It's time to learn how to store dehydrated food. It's important to pay attention to how you handle it before it's safely packed away.
Wear latex gloves to keep your germs off the dehydrated food! Getting the right equipment pays off in the end.
Wear Latex Gloves so that you don't transfer germs from your hands to the food. (There are latex-free gloves available if you're allergic to latex).
I use these latex gloves more than once; I wash my hands while wearing them in the kitchen sink, dry them off on a clean towel, and then drape them over my dish draining rack—so the latex gloves are ready for another use.
We're almost ready for storing your dehydrated food! When the dehydrating is done and after a day - or overnight - of conditioning, it's time to vacuum seal your fruits, vegetables, and meats!
It's important when food vacuum-sealing your fruit and vegetables that you have an 'oxygen absorber' tucked inside your food vacuum-sealer bag or jar. The little oxygen packs absorb oxygen and are readily available in different sizes, such as the 100cc, 300cc, and up.
The reason for different sized oxygen packs depends upon what size container your dehydrated foods will finally be stored in.
After Vacuum-Sealing Individual Packages:
If you're going to store your vacuum-packed foods in Mylar bags, the first thing to do is vacuum seal your dehydrated fruits and vegetables in the food vacuum sealer bags.
Then those vacuum-sealed packages are stored inside the Mylar bags. We do not vacuum the air from the Mylar bags, we simply seal the Mylar bag.
It's only necessary to remove the air from the vacuum-sealed bags that contain the oxygen absorbers and dehydrated food.
There are ready-made food vacuum sealer bags—there are even food-vacuum-sealer-rolls available to make the perfect-length-bag to suit!
For storing your dehydrated fruit and vegetables for daily or weekly use, try using different sized airtight mason jars which sit nicely on your upper kitchen cabinet shelves.
Remember to add an oxygen absorber into each jar, then screw the lid on. Read about different sized oxygen absorbers too.
Below the Amazon Mason Jar links coming up, is a great tip on how to prevent punctured bags. Read on to find out!
* As an Amazon Associate, I earn a small commission from qualifying purchases. The price you pay doesn't increase.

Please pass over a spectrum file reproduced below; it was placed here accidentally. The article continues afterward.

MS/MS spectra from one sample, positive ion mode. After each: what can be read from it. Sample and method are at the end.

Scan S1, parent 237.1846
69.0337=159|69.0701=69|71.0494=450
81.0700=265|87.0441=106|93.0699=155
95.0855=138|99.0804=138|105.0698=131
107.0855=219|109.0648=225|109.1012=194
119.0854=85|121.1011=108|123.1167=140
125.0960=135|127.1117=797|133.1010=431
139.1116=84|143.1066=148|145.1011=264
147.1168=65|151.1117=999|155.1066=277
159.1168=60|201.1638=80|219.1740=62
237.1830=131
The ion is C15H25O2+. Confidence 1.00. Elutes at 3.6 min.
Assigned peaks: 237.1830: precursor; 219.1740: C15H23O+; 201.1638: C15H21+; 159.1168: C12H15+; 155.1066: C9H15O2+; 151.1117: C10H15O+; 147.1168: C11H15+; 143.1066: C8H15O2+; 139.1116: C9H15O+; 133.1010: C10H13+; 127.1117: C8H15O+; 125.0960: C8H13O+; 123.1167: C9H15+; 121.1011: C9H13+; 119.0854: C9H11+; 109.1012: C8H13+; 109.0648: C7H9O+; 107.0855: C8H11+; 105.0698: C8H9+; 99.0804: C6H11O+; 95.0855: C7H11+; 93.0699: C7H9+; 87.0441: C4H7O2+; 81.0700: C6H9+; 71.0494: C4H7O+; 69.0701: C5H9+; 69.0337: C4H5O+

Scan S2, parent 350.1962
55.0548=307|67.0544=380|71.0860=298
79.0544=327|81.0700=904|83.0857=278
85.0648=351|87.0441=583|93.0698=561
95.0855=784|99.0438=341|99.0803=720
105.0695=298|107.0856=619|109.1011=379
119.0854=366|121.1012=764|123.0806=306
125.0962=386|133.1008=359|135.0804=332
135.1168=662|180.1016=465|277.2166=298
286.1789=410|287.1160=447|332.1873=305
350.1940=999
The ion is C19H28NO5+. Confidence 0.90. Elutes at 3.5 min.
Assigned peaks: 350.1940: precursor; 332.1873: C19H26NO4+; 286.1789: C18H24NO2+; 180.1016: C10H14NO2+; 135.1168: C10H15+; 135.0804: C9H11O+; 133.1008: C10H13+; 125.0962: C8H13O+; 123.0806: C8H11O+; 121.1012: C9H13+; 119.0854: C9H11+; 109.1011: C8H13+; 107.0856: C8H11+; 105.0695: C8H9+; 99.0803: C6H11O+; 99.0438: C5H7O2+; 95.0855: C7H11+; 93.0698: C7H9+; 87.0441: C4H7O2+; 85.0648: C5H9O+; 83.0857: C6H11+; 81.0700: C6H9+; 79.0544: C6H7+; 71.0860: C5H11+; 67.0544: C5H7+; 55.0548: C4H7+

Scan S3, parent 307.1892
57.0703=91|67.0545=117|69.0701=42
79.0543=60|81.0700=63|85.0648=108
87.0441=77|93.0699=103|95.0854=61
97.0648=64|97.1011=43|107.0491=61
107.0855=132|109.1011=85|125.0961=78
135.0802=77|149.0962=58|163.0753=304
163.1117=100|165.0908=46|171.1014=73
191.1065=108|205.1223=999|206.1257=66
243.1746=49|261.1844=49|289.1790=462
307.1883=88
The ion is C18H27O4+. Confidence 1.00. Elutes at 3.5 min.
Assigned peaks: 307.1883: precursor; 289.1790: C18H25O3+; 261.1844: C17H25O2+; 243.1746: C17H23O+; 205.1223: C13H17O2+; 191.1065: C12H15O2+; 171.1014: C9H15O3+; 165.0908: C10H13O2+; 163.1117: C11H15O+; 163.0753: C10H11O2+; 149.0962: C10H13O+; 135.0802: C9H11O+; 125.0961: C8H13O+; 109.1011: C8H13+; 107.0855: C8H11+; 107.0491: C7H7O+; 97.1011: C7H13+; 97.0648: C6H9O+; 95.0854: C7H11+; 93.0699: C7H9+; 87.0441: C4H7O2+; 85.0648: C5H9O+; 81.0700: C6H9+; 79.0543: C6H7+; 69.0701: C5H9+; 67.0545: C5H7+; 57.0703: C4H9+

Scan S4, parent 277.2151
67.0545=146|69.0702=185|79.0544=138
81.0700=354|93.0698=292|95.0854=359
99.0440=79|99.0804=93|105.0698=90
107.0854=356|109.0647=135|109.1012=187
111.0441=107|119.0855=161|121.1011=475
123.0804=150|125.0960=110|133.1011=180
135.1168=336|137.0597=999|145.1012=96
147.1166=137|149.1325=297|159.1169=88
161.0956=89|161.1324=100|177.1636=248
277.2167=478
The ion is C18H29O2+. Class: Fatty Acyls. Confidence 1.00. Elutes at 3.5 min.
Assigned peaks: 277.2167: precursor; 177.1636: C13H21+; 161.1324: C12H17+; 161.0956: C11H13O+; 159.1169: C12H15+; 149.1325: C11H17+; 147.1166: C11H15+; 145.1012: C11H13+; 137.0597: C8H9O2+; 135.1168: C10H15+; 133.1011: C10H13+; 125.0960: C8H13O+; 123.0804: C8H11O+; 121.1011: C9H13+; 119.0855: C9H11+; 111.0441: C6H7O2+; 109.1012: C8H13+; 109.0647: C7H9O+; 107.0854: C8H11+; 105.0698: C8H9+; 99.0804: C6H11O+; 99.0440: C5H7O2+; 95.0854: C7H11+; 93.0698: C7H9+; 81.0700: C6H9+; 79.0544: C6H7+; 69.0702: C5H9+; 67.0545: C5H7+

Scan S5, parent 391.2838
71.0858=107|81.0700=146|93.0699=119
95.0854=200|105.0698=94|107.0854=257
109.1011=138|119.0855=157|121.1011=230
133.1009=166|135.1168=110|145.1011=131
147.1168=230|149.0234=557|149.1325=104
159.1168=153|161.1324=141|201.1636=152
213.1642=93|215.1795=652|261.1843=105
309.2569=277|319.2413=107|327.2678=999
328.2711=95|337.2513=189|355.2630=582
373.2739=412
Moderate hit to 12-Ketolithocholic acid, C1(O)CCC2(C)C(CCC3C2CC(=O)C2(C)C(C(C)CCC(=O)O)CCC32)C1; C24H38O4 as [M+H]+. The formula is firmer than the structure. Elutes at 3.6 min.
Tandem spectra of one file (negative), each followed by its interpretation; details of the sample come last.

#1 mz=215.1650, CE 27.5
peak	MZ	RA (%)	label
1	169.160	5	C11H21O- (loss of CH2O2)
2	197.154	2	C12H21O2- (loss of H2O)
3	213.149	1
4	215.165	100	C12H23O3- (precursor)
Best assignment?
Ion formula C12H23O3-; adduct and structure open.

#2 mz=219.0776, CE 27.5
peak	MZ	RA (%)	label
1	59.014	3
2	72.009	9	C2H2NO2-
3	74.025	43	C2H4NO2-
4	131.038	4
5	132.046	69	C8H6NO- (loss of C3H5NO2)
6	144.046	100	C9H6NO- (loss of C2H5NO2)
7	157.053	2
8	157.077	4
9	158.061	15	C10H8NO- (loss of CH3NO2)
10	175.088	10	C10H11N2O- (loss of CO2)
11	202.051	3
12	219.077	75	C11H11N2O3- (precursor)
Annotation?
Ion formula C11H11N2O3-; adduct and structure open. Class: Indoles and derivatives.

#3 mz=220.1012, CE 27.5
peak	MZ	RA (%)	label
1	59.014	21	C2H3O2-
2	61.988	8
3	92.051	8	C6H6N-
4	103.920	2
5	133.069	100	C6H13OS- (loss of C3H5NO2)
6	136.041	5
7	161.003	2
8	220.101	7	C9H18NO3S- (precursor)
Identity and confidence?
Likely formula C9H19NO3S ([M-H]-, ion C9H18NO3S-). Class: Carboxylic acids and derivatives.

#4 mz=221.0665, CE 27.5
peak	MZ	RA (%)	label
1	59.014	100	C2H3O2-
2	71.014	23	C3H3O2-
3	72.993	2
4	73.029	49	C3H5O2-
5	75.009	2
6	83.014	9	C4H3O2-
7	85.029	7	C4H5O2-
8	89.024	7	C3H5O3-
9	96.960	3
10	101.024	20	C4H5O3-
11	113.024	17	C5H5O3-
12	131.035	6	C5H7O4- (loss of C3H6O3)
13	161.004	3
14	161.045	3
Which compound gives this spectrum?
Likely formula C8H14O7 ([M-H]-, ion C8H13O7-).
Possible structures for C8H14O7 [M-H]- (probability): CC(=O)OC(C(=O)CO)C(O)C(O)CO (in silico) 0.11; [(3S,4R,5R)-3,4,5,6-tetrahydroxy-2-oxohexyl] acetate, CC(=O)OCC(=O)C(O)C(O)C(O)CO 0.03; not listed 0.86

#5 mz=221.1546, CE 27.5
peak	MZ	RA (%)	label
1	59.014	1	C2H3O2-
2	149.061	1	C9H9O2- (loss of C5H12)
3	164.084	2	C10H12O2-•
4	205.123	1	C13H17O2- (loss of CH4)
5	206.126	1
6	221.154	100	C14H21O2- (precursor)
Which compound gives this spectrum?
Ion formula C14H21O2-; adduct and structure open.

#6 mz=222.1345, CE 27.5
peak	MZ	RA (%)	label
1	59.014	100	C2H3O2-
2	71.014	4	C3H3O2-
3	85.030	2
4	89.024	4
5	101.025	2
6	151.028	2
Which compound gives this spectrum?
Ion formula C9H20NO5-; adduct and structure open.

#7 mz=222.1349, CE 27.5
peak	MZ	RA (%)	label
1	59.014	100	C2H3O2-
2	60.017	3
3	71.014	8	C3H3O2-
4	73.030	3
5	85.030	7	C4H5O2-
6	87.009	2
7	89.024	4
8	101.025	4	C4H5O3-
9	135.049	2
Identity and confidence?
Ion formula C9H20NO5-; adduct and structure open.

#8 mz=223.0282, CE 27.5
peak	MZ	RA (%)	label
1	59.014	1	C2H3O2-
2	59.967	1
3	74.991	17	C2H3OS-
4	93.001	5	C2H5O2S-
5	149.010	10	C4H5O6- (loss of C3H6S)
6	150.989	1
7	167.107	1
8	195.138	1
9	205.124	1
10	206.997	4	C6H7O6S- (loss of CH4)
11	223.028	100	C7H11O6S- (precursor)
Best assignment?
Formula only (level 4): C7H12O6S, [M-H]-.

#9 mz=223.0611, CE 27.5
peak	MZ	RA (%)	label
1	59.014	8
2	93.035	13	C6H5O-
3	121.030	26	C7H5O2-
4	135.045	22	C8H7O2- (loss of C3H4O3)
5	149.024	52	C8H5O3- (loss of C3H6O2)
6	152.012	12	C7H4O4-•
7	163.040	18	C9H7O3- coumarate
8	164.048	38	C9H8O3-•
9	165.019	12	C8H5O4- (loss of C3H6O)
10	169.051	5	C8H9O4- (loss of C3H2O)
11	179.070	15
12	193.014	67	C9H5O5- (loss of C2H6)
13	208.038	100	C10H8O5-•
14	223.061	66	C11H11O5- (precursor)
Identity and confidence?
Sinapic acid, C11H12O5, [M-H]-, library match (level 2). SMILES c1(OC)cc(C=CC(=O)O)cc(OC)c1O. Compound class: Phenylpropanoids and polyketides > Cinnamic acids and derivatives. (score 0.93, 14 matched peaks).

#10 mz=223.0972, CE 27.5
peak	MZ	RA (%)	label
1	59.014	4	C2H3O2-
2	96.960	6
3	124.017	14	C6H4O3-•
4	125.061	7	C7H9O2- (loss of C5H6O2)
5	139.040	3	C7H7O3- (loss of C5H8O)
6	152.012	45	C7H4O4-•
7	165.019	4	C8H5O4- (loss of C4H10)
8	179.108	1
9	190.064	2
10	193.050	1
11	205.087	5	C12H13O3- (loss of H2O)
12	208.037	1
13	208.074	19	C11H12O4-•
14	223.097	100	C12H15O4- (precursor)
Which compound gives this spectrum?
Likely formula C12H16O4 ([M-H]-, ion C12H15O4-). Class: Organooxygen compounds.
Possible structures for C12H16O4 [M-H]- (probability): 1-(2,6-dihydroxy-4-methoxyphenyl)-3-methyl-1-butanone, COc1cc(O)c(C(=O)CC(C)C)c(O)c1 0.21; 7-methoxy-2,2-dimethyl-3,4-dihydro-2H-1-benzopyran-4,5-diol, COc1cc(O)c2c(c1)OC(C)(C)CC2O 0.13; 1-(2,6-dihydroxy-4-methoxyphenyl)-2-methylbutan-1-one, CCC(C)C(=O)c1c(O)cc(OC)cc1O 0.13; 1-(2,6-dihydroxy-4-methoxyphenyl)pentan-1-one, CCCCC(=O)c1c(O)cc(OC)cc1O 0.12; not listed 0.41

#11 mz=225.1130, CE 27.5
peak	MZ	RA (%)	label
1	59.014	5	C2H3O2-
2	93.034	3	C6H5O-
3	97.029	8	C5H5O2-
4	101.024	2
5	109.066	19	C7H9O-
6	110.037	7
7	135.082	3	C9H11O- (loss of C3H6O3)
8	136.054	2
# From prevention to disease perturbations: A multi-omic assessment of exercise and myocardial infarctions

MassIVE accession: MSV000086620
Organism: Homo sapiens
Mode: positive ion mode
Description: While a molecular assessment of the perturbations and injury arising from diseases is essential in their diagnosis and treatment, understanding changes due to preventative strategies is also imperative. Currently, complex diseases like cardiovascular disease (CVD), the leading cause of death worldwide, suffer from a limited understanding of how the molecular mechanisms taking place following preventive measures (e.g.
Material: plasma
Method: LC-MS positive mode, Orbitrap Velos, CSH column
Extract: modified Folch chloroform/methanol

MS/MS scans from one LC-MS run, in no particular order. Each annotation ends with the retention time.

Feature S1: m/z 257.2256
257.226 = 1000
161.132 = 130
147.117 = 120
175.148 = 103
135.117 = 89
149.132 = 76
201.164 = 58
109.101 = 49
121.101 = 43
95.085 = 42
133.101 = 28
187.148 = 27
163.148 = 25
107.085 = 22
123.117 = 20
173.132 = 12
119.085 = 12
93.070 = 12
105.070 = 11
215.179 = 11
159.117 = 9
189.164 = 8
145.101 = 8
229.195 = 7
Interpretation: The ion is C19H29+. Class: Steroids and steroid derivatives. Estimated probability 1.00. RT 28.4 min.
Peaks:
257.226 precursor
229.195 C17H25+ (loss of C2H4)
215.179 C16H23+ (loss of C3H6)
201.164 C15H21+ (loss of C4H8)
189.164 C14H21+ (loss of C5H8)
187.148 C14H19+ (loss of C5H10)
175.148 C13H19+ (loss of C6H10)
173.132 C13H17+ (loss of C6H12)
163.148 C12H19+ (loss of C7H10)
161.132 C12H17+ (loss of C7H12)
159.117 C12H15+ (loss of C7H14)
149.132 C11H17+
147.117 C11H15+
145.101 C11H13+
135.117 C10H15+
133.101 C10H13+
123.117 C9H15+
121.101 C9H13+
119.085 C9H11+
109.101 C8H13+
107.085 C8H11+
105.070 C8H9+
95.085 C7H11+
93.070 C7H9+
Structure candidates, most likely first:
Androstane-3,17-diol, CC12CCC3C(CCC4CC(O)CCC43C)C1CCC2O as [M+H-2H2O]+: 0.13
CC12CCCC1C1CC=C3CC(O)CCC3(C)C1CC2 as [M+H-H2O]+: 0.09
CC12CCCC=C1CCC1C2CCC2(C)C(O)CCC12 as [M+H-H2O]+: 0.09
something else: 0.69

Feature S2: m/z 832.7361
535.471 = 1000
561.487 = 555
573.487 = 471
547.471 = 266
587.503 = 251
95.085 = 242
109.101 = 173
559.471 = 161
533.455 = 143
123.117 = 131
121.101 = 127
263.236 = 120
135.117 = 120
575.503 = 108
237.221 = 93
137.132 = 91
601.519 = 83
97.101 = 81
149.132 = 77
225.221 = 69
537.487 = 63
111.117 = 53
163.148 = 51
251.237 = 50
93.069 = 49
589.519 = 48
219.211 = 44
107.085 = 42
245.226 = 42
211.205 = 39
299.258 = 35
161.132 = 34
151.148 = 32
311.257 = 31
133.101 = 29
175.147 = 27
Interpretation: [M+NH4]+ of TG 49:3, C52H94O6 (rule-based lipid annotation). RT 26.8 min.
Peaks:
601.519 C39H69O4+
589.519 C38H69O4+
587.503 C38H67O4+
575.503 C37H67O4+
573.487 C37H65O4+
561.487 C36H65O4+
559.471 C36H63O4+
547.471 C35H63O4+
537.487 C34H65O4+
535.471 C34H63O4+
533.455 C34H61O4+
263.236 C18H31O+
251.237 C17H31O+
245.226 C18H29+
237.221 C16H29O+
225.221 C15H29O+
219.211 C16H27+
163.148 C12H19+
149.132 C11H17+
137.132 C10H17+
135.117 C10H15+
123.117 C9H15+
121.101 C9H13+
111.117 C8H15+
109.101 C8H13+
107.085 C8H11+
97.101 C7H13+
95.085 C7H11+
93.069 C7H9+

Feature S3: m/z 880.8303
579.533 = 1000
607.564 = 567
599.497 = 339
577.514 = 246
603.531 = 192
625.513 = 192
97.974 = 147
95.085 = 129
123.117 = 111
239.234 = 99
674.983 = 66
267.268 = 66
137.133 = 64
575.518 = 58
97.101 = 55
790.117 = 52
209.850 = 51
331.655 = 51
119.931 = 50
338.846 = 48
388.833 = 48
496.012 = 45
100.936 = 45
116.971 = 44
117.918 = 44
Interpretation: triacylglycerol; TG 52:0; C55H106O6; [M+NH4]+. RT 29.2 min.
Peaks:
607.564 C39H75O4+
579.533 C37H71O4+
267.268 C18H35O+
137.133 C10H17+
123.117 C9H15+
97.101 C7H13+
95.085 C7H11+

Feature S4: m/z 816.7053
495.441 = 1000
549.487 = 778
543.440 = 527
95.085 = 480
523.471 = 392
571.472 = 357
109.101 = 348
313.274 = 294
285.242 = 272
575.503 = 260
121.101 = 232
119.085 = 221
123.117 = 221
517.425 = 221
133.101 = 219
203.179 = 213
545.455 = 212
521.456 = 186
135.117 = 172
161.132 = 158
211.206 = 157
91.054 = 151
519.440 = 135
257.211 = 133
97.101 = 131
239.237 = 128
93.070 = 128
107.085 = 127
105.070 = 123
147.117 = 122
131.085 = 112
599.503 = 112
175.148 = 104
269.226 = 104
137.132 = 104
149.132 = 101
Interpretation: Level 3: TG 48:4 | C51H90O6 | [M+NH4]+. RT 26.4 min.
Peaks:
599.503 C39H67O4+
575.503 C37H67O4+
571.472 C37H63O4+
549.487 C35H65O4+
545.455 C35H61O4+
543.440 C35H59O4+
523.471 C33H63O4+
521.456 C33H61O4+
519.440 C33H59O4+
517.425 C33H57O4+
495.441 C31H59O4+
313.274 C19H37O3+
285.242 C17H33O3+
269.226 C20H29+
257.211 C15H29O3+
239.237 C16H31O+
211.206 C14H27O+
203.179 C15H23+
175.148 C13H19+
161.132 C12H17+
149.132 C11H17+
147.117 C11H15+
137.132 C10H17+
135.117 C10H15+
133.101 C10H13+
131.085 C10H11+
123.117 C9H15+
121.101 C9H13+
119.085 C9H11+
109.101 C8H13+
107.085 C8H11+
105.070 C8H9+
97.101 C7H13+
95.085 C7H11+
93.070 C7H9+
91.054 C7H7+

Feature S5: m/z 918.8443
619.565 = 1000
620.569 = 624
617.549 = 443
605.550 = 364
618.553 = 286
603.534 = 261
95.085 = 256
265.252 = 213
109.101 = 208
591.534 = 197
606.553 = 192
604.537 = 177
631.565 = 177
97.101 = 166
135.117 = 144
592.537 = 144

Safely Store Dehydrated Food in Spare Closets, or the Garage!
This is the tip I referred to earlier, about lessening punctured bags: I choose to wrap up my vacuum-packed packages with cheap plastic wrap, to keep sharp edges from puncturing our packets—and then they go into the Mylar bags.
Mylar bags are made from a polyester film and are very shiny in appearance; they are very tough and tear-resistant and are ideal for long-term food packaging. They provide an extra layer of protection to our individual food packets.
And for final storage in a garage, for instance, you can then put the Mylar bags in plastic lidded bins or feed buckets with lids. Easy to move, water-proof, bug-proof, and air-tight!
This is how you create space where there is none! Click this link to see progress on our 8' span of shelving! shown in the photo.
Just the ticket! Don't forget to check out our optional way of protecting our dehydrated food vacuum sealed packages by reading the Plastic Wrap Guide.
Now you know how to store dehydrated food, and pretty much all the items mentioned are at Amazon.com—(so no worries there!) For those of you who have written in asking about storing dry goods, read this page for how to store flour, salt, and sugar.
Check out Susan's PODCAST here called "Create Food Storage Space out of Thin Air!"
Susan Gast began Easy Food Dehydrating in December 2010. Read Susan's story of what sparked her interest in all things related to "food dehydrating."
Susan is featured on Mother Earth News blog, and on Solo Build It (SBI) who host this site along with her sister site, Finally-Keto. Read her first SBI interview, and her second SBI interview. Susan also runs an additional SBI website: SusanGast.com - Non-Fiction Author - and showcases many of the books she's created and marketed over the years.
Since 1980, Susan's involvement in publishing - in one form or another - led her to create a "review site" of products related to the publishing industry. Visit ePubTechReviews today.
Do you want to send Susan a quick message? Visit her contact page here. She'd love to hear from you!